From its origin, accounting played an important role in all the changes happened in ODE management from the Royal Intervention until the return of its administration to the dukes. Accounting was present throughout the process as a legitimating element of the creditors’ complaints. They complained about the accounts rendered by collectors, and argued the failure of the whole lease being based on the accounts of the lesser. Thus, the stakeholders who had a weaker position used accounting to reinforce their legitimacy. This legitimating role of accounting was even recognised by the King who referred to the reports of the book-keepers when returning the administration to the Duke, though ultimately his criterion was based on gratitude for the services rendered by the Dukes. Thus, at the end of the process the indebtedness situation did not actually improved, but you must take into account that King and the dukes did not look for economic objectives but political and social ones. And in the context of a renter economy, creditors were satisfied if they could collect their interests, they did not aspire to recover the principal of their loans.
belief among members of the Council of Castile about the possible contribution of accounting to improve the situation of the ODE wealth.
Historical National Archive, Section Nobility, Osuna, files 1 (38), 15 816) and 15 (20) Osuna’s Municipal Archive, file 13 (53)
Atienza Hernández, I. (1987). Aristocracia, poder y riqueza en la España Moderna. La Casa de Osuna, siglos XV-XIX, Madrid: Siglo Ventiuno editores.
Bernal, A. M. (1983): “Andalucía en el siglo XVI. La economía rural” in Domínguez Ortiz, A. (dir.): Historia de Andalucía t. 4. La Andalucía del Renacimiento, pp. 241-264. Madrid, Ed. Cupsa, Barcelona, Ed. Planeta.
Bisman, J. (2012): “Surveying the landscape: The first 15 years of Accounting History as an international journal”, Accounting History, Vol.17(1), pp. 5–34.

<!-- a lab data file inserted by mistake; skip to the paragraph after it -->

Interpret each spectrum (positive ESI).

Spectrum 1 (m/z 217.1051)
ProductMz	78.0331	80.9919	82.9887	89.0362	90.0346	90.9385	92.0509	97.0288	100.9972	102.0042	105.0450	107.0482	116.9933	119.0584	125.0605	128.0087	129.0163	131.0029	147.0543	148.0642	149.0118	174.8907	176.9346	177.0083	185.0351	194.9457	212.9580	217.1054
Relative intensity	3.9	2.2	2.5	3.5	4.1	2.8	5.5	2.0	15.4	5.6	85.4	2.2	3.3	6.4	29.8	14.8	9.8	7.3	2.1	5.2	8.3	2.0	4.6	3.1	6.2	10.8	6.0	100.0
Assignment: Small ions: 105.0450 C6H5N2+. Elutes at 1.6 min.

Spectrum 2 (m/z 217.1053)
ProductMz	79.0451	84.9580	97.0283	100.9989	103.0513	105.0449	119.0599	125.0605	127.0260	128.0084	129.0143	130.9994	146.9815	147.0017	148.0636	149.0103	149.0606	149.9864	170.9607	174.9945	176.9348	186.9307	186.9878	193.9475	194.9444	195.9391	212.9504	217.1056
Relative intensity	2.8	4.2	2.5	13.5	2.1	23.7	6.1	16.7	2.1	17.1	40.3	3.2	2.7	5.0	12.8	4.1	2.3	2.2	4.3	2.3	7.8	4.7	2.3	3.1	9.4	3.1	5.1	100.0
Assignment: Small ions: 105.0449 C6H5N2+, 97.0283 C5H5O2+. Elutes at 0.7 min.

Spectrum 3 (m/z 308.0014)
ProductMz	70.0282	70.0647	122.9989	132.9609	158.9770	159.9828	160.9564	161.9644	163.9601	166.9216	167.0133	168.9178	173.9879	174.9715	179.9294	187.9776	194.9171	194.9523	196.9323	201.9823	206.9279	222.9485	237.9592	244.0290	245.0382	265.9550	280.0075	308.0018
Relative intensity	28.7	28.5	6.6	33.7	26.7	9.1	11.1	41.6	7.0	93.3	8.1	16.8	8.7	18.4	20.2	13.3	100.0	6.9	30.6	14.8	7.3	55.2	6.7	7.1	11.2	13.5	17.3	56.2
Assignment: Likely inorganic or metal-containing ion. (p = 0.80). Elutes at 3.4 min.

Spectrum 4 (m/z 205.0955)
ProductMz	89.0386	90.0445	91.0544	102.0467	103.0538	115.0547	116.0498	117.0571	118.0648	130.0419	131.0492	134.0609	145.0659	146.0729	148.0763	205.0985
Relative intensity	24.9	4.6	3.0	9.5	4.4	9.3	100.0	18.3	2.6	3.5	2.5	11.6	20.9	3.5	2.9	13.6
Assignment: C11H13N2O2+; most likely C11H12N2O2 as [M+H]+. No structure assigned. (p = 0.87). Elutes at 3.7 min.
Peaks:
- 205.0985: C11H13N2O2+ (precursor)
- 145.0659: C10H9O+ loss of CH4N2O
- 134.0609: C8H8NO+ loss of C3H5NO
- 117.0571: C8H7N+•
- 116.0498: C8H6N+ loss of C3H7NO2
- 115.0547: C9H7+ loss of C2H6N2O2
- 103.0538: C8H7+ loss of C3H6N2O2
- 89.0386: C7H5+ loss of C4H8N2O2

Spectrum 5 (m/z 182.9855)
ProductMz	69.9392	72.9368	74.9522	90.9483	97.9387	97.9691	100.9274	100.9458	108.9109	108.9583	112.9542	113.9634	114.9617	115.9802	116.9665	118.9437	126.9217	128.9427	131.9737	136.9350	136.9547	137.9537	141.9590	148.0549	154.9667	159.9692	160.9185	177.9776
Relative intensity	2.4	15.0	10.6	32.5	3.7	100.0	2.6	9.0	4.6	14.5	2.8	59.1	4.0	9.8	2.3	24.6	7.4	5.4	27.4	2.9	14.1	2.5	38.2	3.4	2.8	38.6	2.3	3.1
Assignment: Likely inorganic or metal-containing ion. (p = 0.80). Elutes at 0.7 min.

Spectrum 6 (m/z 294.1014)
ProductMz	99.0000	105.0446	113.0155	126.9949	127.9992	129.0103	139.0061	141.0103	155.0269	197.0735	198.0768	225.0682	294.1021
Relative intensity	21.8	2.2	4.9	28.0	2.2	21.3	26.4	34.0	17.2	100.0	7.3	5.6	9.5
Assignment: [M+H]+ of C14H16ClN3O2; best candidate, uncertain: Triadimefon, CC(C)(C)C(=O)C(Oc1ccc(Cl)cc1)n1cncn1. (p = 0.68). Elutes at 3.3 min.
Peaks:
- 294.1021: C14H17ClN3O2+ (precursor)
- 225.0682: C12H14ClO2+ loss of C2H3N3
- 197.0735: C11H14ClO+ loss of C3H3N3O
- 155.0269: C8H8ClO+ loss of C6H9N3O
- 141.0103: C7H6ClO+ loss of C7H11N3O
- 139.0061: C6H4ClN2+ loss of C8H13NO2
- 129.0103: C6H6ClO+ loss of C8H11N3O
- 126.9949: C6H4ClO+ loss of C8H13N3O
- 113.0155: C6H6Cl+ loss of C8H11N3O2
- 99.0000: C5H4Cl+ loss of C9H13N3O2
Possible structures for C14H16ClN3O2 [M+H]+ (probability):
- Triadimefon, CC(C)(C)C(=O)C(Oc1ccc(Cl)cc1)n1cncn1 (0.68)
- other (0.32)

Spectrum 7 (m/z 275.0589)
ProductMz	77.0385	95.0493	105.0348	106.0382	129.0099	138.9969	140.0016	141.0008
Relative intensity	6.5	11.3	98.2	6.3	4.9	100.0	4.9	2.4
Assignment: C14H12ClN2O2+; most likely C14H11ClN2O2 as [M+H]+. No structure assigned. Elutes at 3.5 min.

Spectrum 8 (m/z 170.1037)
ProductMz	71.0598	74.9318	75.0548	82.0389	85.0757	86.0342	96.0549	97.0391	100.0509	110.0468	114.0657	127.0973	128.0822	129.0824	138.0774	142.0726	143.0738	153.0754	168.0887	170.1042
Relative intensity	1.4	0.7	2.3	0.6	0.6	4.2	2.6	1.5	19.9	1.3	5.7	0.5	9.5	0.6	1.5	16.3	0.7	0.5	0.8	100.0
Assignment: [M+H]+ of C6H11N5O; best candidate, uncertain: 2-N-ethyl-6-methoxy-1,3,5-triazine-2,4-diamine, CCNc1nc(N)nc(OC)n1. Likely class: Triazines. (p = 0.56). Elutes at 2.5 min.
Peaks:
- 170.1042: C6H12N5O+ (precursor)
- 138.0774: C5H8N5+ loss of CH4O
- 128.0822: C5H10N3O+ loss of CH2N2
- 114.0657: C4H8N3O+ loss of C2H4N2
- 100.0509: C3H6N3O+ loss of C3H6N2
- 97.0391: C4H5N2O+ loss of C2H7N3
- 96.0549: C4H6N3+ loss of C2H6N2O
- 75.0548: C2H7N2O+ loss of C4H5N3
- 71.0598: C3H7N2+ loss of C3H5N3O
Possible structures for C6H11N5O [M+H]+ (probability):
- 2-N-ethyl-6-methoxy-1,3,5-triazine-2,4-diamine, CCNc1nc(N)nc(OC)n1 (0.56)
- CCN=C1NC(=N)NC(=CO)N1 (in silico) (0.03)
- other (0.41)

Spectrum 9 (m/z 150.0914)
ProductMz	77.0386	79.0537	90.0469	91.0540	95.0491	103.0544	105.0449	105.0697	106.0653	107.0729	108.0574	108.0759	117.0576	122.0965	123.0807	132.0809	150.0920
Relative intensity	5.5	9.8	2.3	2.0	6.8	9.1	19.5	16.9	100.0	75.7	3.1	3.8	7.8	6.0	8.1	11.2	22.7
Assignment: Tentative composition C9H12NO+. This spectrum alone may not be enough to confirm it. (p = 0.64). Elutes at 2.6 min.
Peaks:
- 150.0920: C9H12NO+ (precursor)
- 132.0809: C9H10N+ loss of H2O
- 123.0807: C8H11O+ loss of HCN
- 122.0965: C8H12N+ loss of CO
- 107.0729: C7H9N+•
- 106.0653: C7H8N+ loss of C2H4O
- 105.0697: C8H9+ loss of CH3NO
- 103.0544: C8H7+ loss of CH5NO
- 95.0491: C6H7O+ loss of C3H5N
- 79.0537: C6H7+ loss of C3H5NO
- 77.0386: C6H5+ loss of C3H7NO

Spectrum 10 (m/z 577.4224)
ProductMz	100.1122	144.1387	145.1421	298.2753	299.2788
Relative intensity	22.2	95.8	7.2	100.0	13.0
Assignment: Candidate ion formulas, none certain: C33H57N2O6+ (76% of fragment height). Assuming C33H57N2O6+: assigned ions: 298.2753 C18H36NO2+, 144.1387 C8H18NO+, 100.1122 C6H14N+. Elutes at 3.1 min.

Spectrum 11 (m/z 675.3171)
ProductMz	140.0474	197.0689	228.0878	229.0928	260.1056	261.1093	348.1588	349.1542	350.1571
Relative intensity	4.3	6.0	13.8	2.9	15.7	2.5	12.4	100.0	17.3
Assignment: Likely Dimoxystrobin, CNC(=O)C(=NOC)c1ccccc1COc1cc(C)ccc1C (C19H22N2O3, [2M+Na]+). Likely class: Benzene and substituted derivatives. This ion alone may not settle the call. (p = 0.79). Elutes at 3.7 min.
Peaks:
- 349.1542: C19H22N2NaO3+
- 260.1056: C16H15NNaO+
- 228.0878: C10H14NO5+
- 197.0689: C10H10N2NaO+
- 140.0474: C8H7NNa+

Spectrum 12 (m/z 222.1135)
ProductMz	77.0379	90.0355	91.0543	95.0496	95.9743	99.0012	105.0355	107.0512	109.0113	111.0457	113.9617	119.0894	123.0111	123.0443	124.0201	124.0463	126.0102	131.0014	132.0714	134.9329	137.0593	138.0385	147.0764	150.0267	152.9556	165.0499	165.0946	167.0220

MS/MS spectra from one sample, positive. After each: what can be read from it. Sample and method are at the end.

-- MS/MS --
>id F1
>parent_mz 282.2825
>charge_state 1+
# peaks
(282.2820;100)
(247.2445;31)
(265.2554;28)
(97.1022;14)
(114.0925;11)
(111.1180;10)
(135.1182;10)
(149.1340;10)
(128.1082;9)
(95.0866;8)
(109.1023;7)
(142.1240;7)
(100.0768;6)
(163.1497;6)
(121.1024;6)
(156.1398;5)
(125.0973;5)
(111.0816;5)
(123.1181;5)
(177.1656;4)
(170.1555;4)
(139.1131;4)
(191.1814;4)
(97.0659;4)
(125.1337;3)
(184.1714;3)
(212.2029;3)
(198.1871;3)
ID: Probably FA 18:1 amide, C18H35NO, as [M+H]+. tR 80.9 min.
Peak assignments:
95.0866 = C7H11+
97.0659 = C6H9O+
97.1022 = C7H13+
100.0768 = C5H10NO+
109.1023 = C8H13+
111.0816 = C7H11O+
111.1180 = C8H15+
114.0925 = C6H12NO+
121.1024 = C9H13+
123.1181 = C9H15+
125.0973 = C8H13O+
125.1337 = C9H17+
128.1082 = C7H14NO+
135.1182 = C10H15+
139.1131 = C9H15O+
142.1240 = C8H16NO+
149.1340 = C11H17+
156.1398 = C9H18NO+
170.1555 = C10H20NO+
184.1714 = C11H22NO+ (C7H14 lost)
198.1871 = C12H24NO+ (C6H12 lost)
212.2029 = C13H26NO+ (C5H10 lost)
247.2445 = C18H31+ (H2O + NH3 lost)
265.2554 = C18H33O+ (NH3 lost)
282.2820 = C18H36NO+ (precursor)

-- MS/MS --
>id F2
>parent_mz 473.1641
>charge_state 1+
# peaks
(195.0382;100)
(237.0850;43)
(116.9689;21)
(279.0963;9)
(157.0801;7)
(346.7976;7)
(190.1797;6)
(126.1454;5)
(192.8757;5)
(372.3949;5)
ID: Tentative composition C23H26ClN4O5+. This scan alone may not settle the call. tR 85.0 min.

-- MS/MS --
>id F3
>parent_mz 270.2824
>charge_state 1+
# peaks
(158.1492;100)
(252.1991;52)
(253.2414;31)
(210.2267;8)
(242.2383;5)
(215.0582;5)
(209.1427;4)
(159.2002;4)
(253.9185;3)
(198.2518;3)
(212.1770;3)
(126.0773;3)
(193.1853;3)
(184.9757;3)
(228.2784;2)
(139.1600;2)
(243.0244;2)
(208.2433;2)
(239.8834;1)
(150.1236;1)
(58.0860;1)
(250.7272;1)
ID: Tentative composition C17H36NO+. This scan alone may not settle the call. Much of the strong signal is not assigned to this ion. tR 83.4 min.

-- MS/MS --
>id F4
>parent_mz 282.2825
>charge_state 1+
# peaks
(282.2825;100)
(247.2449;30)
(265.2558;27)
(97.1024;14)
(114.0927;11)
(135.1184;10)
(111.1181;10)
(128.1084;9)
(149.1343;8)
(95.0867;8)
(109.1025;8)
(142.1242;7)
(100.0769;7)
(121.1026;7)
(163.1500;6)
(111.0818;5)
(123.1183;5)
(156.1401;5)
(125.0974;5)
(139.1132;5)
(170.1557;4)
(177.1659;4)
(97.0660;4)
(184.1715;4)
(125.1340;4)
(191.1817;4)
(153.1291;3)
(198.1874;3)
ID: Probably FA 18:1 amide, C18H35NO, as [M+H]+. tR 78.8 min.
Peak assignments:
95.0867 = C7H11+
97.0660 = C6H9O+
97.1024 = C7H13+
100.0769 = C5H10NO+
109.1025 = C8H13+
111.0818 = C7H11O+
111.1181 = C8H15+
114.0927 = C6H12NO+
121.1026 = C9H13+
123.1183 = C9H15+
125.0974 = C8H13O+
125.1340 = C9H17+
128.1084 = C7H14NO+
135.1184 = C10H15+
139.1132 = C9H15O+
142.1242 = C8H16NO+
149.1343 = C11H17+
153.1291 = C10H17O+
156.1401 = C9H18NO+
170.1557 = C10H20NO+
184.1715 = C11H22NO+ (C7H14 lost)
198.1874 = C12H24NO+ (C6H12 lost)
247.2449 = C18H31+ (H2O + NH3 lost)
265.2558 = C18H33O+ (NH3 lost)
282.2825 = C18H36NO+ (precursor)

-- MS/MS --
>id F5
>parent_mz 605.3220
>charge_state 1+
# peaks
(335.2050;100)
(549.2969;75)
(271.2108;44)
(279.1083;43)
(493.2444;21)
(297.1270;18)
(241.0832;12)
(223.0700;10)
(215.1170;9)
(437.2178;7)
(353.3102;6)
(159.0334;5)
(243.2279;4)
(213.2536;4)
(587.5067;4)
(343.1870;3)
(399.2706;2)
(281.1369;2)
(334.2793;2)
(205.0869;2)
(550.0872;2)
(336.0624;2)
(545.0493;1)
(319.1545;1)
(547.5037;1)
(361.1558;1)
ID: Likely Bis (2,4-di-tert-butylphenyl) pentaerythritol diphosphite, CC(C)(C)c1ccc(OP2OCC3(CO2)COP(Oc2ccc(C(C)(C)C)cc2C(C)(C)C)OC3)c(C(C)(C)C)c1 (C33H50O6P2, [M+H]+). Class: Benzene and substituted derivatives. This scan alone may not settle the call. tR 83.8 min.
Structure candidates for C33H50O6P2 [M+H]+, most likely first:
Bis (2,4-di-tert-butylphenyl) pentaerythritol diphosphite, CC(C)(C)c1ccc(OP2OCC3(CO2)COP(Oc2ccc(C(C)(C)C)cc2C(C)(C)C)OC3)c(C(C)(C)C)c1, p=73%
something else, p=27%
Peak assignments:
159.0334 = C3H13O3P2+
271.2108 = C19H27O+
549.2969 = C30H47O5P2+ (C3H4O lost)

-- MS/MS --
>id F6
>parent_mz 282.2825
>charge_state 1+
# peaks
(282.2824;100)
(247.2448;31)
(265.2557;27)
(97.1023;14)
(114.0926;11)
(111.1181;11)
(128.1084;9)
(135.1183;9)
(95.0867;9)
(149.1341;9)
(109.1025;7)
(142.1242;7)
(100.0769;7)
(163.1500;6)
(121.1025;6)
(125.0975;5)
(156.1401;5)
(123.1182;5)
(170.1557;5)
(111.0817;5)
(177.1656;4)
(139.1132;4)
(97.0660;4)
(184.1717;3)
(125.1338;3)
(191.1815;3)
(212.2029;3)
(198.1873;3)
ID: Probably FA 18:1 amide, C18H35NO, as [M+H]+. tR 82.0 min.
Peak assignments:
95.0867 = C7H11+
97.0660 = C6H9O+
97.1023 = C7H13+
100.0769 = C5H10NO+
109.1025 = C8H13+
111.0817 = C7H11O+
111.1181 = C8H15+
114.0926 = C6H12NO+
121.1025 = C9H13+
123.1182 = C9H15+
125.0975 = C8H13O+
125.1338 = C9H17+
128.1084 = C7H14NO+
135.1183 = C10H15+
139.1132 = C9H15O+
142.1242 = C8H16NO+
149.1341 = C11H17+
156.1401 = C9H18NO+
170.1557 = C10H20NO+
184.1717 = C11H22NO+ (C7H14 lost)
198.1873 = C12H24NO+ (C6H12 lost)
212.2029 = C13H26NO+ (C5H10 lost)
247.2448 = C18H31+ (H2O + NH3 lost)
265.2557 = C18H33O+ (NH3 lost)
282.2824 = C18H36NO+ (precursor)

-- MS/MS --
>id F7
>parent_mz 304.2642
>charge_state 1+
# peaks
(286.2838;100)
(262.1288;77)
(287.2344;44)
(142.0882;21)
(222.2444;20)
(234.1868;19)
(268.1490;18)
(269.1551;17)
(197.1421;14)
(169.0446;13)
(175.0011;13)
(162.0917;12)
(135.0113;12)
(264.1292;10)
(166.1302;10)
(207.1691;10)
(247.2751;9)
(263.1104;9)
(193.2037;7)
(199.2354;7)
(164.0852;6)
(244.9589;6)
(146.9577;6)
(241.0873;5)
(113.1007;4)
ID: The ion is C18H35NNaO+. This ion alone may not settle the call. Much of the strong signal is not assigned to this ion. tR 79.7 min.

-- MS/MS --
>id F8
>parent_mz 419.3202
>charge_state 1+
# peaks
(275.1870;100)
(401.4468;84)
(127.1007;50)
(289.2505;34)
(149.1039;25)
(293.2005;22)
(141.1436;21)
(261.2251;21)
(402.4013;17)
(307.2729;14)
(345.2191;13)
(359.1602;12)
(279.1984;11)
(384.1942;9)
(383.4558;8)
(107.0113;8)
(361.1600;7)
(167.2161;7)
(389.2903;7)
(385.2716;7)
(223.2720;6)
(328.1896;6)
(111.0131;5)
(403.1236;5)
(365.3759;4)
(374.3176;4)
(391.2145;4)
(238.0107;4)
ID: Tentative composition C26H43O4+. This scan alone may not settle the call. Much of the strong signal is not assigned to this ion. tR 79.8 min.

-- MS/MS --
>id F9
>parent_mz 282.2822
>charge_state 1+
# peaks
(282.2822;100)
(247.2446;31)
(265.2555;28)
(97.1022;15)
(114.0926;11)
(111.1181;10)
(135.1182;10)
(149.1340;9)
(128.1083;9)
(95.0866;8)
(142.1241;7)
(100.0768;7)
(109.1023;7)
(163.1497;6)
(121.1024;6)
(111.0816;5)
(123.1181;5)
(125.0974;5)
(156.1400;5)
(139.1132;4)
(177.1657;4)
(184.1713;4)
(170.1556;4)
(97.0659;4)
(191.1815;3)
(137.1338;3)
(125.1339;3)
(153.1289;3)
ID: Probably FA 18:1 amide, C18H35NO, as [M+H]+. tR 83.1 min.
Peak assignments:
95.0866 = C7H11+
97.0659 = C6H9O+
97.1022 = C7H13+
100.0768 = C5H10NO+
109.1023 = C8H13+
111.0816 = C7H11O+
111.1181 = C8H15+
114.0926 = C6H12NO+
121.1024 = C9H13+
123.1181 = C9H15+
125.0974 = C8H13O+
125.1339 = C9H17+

Blanco Valdés, R. L. (2010):La Construcción de la Libertad, Madrid, Alianza Editorial.
Cámara, M., Chamorro, E. and Moreno, A. (2009): “Stakeholder Reporting: The Spanish Tobacco Monopoly (1887-1986), European Accounting Review, Vol. 18, No. 4, 697–717.
Chandar, N. and Miranti jr. P. (2007): “The development of actuarial-based pension accounting at the Bell System, 1913-40”, Accounting History, Vol. 12 n2, pp. 205-234.
Domínguez Ortiz, A. (1983): “La sociedad bajo andaluza” in Domínguez Ortiz, A. (dir.): Historia de Andalucía t. 4. La Andalucía del Renacimiento, pp. 241-264. Madrid, Ed. Cupsa, Barcelona, Ed. Planeta.
-. (1985, 3ª ed.):Las clases privilegiadas en el Antiguo Régimen, Madrid, Editorial Istmo.
Fowler, C. (2010): “Financing, accounting and accountability in colonial New Zealand: The case of the Nelson School Society (1842–52)”, Accounting History, Vol. 15 (3), pp. 337-369.
Freeman, R. E. (1984):Strategic Management: A Stakeholder Approach, Pitman Publishing, Boston. Frooman, J. (1999): “Stakeholder influence strategies”, Academy of Management Review, vol 24, nº 2, pp. 191-205.
Jago, Ch. (1973): “The Influence of Debt on the relation Between Crown and Aristocracy in Seventeenth-Century Castile”, Economic History Review, 2nd series, 218-236.
Janssens, P. and Yun- Casalilla, B. (2005): “Introduction” in Janssens, P. and Yun- Casalilla, B. (eds.): European Aristocracies and Colonial Elites. Patrimonial Management Strategies and Economic Development, 15th-18th Centuries, Hants, Ashgate Publishing Ltd, pp. 1-3.
López-Manjón, J. D. (2007): "La contabilidad de la Casa Ducal de Osuna durante la intervención real de su patrimonio (1591-1633)", De Computis, Revista Española de Historia de la Contabilidad, nº 6, pp. 32-54.
Mitchell, R.K., Agle, B. R. and Wood, D.J. (1997): “Toward a theory of stakeholder identification and salience: Defining the principle of who and what really counts”, Academy of Management Review, Vol. 22, pp. 853-886.
Reglá, J. (1974): La época de los tres primeros Austrias in Vicens Vives, J. (dir.): Historia de España y América Social y Económica. Vol. III., 2ª reed., Barcelona, Ed. Vicens- Vives.
Scott, J., McKinnon, J.L. and Harrison, G.L. (2003): "Cash to accrual and cash to accrual: A case study of financial reporting in two NSW hospitals 1857 to post-1975", Accounting, Auditing & Accountability Journal, Vol. 16 (1), pp. 104 - 140
-. (2005): “Old Regime Aristocracies, Colonial Elites and Economic Development: A Reconsideration” in Janssens, P. and Yun- Casalilla, B. (eds.): European Aristocracies and Colonial Elites. Patrimonial Management Strategies and Economic Development, 15th-18th Centuries, Hants, Ashgate Publishing Ltd, pp. 5-22.
Jesús D. López Manjón
Universidad Pablo de Olavide, de Sevilla Carretera de Utrera km. 1, 41013, Seville (Spain) Tel: (34): 954 34 98 43